The Soundtrack Method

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Step
1
Sounding off
A video or soundtrack of wolves or dogs howling is enough to trigger some dogs to join in the fun with a howl of their own. This is a good first tactic to try to encourage your canine to offer up a howl. If you get one, immediately mark and reward, leaving the soundtrack on. Repeat 10-20 times.
Step
2
Add the cue
Leaving the soundtrack on, start adding your chosen command. You can start by giving this cue right as your pup starts to howl, or if you can, try to get it in just before you expect that they will howl. Repeat 10-20 times.
Step
3
Go solo
Try turning off the soundtrack and giving your cue. Wait for 5-10 seconds before turning on the sound again. Click and reward all howls, no matter how small at this stage. Your goal is transition away from the sound to trigger your dog with your cue instead. Be patient and work this step until the cue alone gets the howl, more or less every time.
Step
4
Refine
Once your dog will howl on command, you can be more selective about the quality of howl you will reward. Keep your reward rate pretty high so that Fido won’t get frustrated and give up. Be clear about your criteria in your own mind as you slowly raise the bar in this step.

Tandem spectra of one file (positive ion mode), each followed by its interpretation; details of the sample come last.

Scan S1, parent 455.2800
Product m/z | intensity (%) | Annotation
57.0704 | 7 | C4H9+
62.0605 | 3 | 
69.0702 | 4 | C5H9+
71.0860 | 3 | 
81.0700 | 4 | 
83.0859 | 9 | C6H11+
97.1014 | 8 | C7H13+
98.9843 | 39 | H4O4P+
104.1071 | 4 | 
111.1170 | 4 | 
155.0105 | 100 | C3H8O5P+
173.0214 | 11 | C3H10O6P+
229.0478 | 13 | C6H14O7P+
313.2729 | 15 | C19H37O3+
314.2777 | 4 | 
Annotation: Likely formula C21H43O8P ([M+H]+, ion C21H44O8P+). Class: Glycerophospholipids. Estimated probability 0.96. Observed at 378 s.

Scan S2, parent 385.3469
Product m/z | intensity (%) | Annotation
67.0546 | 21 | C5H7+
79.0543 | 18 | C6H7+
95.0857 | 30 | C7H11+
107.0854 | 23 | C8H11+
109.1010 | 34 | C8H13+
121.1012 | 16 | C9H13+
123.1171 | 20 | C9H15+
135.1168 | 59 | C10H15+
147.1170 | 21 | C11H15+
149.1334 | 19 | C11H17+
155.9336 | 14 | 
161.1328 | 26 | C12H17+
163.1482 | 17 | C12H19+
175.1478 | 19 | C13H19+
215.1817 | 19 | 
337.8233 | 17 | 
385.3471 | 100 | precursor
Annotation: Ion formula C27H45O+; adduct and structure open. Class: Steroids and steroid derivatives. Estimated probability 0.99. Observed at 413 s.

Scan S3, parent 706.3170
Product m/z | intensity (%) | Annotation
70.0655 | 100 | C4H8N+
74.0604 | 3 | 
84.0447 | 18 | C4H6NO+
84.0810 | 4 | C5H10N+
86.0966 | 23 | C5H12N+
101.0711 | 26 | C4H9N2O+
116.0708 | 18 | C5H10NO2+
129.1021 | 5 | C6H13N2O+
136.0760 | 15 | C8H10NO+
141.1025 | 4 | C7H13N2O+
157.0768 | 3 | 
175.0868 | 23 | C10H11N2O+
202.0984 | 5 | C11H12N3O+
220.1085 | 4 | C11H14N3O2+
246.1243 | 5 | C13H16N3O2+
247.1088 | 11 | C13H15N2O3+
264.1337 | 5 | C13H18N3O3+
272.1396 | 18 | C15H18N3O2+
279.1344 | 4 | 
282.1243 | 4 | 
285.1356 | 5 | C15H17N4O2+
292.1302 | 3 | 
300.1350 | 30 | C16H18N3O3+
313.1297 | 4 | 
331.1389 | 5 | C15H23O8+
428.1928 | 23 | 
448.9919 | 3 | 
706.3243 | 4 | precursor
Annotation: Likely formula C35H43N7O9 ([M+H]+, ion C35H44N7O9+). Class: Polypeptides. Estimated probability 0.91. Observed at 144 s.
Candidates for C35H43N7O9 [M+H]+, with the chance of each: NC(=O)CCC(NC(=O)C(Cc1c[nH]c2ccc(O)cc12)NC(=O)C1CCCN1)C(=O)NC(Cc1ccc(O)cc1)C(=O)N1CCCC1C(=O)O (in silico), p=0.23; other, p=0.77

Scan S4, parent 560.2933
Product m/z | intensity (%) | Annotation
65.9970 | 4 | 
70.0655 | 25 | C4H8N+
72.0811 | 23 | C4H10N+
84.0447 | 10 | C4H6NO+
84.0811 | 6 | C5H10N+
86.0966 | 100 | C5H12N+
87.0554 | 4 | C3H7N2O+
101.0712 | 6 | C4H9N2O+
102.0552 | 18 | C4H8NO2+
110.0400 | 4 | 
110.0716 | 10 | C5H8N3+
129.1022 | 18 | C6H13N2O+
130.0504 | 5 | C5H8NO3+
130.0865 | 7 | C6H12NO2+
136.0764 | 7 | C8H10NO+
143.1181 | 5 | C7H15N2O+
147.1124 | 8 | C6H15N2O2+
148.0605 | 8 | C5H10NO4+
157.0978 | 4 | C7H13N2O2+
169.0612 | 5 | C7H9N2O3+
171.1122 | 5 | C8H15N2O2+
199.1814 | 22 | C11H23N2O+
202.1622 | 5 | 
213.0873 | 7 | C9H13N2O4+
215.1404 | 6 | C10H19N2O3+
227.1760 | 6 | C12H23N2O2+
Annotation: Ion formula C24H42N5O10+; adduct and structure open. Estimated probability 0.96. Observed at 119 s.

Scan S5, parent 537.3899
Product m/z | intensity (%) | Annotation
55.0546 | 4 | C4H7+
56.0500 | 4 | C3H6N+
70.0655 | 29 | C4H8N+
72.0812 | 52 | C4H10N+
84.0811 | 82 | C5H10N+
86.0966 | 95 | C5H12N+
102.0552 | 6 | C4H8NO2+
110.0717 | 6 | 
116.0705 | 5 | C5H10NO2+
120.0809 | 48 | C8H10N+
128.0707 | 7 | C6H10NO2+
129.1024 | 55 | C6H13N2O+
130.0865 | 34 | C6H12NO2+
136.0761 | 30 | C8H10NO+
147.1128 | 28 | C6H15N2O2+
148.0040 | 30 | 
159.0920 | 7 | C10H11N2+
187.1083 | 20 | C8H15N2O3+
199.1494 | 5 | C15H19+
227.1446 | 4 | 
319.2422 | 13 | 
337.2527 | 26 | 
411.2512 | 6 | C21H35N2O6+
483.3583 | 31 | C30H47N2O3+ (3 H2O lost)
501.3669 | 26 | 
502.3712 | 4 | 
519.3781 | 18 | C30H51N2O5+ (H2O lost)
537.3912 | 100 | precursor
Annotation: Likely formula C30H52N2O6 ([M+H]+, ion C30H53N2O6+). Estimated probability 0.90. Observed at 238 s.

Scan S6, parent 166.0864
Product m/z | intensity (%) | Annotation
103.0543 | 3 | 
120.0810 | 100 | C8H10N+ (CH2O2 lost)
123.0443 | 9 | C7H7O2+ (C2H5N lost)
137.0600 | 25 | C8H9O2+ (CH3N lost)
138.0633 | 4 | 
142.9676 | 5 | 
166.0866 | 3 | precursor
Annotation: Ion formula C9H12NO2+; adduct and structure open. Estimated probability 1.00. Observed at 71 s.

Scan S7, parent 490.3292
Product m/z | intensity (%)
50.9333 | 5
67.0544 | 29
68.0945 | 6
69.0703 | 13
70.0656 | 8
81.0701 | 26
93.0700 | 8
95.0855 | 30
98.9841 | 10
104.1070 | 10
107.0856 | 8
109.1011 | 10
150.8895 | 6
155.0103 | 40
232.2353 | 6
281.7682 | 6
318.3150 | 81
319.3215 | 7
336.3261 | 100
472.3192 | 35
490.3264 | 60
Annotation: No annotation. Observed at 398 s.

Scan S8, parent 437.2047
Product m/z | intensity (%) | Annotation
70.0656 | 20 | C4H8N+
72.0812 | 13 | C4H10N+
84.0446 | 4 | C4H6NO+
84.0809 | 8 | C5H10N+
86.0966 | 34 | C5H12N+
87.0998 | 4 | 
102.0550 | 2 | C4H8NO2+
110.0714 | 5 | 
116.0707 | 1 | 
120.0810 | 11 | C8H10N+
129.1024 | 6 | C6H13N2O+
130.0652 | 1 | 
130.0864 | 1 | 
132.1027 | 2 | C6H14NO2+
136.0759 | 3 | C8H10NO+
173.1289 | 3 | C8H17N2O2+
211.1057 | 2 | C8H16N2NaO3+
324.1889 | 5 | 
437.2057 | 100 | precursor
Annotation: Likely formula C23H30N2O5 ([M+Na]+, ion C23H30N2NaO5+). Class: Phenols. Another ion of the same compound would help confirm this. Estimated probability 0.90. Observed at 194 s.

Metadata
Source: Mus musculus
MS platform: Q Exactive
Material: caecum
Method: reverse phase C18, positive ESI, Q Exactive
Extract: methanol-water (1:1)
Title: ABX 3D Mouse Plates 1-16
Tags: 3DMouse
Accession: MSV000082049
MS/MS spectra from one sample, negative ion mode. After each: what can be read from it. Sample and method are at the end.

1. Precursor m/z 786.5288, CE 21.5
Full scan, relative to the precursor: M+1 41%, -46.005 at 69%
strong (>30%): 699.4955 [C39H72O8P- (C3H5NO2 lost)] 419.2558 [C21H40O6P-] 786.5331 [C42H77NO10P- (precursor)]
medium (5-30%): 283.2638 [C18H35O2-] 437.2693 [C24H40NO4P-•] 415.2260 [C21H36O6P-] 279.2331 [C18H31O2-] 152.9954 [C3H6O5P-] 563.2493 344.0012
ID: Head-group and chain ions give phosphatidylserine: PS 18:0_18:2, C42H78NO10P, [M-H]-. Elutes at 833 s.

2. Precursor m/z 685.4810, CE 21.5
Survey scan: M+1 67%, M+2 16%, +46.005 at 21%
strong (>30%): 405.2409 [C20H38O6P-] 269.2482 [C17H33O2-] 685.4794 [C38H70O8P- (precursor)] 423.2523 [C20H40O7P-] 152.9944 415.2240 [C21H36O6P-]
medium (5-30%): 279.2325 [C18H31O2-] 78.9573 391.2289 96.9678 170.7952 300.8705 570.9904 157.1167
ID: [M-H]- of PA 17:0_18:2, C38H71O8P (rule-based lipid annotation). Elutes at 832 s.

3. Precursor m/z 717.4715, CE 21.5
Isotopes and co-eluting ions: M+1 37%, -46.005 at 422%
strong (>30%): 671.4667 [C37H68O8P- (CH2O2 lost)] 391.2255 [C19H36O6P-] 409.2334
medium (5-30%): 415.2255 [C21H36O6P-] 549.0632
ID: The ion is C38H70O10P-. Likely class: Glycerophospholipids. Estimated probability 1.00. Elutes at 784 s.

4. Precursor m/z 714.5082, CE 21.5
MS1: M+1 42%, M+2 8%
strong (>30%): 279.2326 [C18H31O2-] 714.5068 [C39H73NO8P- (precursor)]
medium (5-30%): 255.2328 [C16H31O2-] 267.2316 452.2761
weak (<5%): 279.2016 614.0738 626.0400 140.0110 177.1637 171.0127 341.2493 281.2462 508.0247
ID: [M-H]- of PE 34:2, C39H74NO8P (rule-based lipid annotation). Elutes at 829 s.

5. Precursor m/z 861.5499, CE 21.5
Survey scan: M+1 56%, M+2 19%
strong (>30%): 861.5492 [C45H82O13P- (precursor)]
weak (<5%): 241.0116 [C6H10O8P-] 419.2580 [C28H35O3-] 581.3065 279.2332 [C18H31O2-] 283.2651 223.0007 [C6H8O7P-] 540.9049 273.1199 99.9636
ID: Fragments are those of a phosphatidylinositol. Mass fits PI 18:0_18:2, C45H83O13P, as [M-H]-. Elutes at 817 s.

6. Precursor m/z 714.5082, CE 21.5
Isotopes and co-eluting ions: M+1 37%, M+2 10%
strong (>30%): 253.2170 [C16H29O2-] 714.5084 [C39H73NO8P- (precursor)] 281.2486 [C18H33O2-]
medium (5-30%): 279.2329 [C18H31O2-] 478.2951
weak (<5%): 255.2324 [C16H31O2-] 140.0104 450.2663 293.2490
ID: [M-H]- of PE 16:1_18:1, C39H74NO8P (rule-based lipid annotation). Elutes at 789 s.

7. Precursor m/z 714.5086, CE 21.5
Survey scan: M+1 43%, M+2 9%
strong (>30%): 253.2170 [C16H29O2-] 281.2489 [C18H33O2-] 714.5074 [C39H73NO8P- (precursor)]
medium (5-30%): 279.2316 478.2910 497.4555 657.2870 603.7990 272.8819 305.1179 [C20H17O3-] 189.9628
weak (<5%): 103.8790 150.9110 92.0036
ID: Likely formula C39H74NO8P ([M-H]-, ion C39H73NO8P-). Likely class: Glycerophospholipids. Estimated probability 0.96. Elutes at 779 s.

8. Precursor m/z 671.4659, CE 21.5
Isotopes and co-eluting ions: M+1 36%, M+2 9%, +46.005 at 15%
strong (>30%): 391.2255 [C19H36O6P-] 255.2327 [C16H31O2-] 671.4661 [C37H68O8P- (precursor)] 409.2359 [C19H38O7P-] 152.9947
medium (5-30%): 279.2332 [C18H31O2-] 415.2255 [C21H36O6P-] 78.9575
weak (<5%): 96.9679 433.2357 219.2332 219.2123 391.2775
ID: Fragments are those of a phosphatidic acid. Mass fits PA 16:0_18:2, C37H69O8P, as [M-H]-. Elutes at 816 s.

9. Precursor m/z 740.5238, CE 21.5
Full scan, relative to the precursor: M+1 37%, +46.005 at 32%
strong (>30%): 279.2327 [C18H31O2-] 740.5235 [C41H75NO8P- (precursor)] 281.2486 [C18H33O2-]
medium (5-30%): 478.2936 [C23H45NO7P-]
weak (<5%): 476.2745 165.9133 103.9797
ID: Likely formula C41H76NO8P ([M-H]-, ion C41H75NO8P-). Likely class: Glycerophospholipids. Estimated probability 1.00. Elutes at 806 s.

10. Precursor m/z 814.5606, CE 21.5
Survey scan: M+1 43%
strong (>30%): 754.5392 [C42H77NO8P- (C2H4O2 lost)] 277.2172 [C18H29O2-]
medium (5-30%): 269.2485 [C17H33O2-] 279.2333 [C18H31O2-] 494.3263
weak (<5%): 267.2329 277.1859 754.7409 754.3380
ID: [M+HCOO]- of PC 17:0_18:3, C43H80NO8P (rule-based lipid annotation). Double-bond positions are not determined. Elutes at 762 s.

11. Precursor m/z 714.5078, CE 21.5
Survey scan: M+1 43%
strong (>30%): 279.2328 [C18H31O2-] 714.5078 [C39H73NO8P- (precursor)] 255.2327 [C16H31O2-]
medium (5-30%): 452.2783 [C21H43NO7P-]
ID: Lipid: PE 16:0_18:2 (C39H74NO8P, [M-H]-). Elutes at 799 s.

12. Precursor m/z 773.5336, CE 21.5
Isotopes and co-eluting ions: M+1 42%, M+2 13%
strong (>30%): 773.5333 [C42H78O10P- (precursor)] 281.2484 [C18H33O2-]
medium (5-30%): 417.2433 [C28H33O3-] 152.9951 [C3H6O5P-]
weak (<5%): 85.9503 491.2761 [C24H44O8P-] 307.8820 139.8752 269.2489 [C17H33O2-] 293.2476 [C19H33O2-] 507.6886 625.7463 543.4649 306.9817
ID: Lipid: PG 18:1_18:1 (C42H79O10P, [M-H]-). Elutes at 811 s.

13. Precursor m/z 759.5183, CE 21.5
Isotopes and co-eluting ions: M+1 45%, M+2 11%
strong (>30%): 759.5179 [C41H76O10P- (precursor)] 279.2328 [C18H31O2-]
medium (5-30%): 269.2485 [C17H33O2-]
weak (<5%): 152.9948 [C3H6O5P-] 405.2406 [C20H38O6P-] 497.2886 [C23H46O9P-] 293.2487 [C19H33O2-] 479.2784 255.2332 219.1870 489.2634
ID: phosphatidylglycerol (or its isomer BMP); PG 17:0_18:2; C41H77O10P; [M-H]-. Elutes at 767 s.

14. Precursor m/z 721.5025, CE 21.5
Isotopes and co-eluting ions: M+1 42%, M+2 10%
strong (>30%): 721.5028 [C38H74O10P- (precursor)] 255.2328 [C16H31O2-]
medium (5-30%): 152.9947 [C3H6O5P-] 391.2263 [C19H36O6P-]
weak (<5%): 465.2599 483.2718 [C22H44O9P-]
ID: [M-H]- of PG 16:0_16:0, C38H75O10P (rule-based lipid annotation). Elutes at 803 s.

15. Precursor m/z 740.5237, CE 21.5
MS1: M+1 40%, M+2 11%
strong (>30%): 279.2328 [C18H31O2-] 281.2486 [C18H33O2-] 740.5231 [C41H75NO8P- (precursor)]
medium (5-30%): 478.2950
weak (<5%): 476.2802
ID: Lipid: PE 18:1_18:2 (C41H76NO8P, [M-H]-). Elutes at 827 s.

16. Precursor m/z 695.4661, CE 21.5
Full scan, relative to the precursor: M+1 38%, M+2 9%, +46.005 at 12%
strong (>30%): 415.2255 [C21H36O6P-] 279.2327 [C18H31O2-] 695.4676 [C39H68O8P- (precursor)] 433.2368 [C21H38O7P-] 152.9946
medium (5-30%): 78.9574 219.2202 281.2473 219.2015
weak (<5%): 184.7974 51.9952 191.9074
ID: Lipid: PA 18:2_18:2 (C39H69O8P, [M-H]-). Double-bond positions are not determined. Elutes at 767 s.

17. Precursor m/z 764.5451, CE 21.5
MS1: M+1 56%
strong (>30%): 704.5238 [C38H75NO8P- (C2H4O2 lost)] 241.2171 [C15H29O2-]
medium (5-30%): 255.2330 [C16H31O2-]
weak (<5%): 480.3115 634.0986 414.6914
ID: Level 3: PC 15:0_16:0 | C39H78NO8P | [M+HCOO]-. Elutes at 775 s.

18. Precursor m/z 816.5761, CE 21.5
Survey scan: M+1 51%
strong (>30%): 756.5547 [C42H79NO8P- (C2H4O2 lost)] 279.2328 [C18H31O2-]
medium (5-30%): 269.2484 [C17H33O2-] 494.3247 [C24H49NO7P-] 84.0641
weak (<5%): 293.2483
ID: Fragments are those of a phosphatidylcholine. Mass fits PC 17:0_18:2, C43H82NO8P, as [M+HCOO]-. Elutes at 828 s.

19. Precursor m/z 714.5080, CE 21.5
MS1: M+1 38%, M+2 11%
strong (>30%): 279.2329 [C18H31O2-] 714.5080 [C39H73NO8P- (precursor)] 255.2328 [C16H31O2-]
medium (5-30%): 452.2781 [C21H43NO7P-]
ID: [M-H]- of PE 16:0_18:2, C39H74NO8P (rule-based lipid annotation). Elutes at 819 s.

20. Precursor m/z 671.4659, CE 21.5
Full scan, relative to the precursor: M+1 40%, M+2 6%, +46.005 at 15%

Step
5
Practice and proof
As with any behavior you are teaching your dog, be sure to practice during daily sessions for a week or two. Add in some random practice to really perfect this trick. Stop rewarding all howls that you did not ask for.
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The Mirror Method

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Step
1
Duet
Sometimes dogs will offer up their own howl if you get them started with your own version of a howl. Professional trainers call this “mirroring.” If this works for your dog, click and reward when they vocalize. Repeat 10-20 times.
Step
2
Add a different cue
If you are happy with your own howl being the cue for this trick, then you can skip this step. If you want a different cue, then start giving it before your howl for 10-20 repetitions. Then, give just the cue without the howl to see if your dog catches on. Your goal in this step is to transition to your desired cue.
Step
3
Refine
In the first steps of teaching this trick, you can take anything that is a howl, no matter how small or tentative. Once you have the trick on command, it is time to raise your criteria gradually until you have the nice strong howl you are looking for.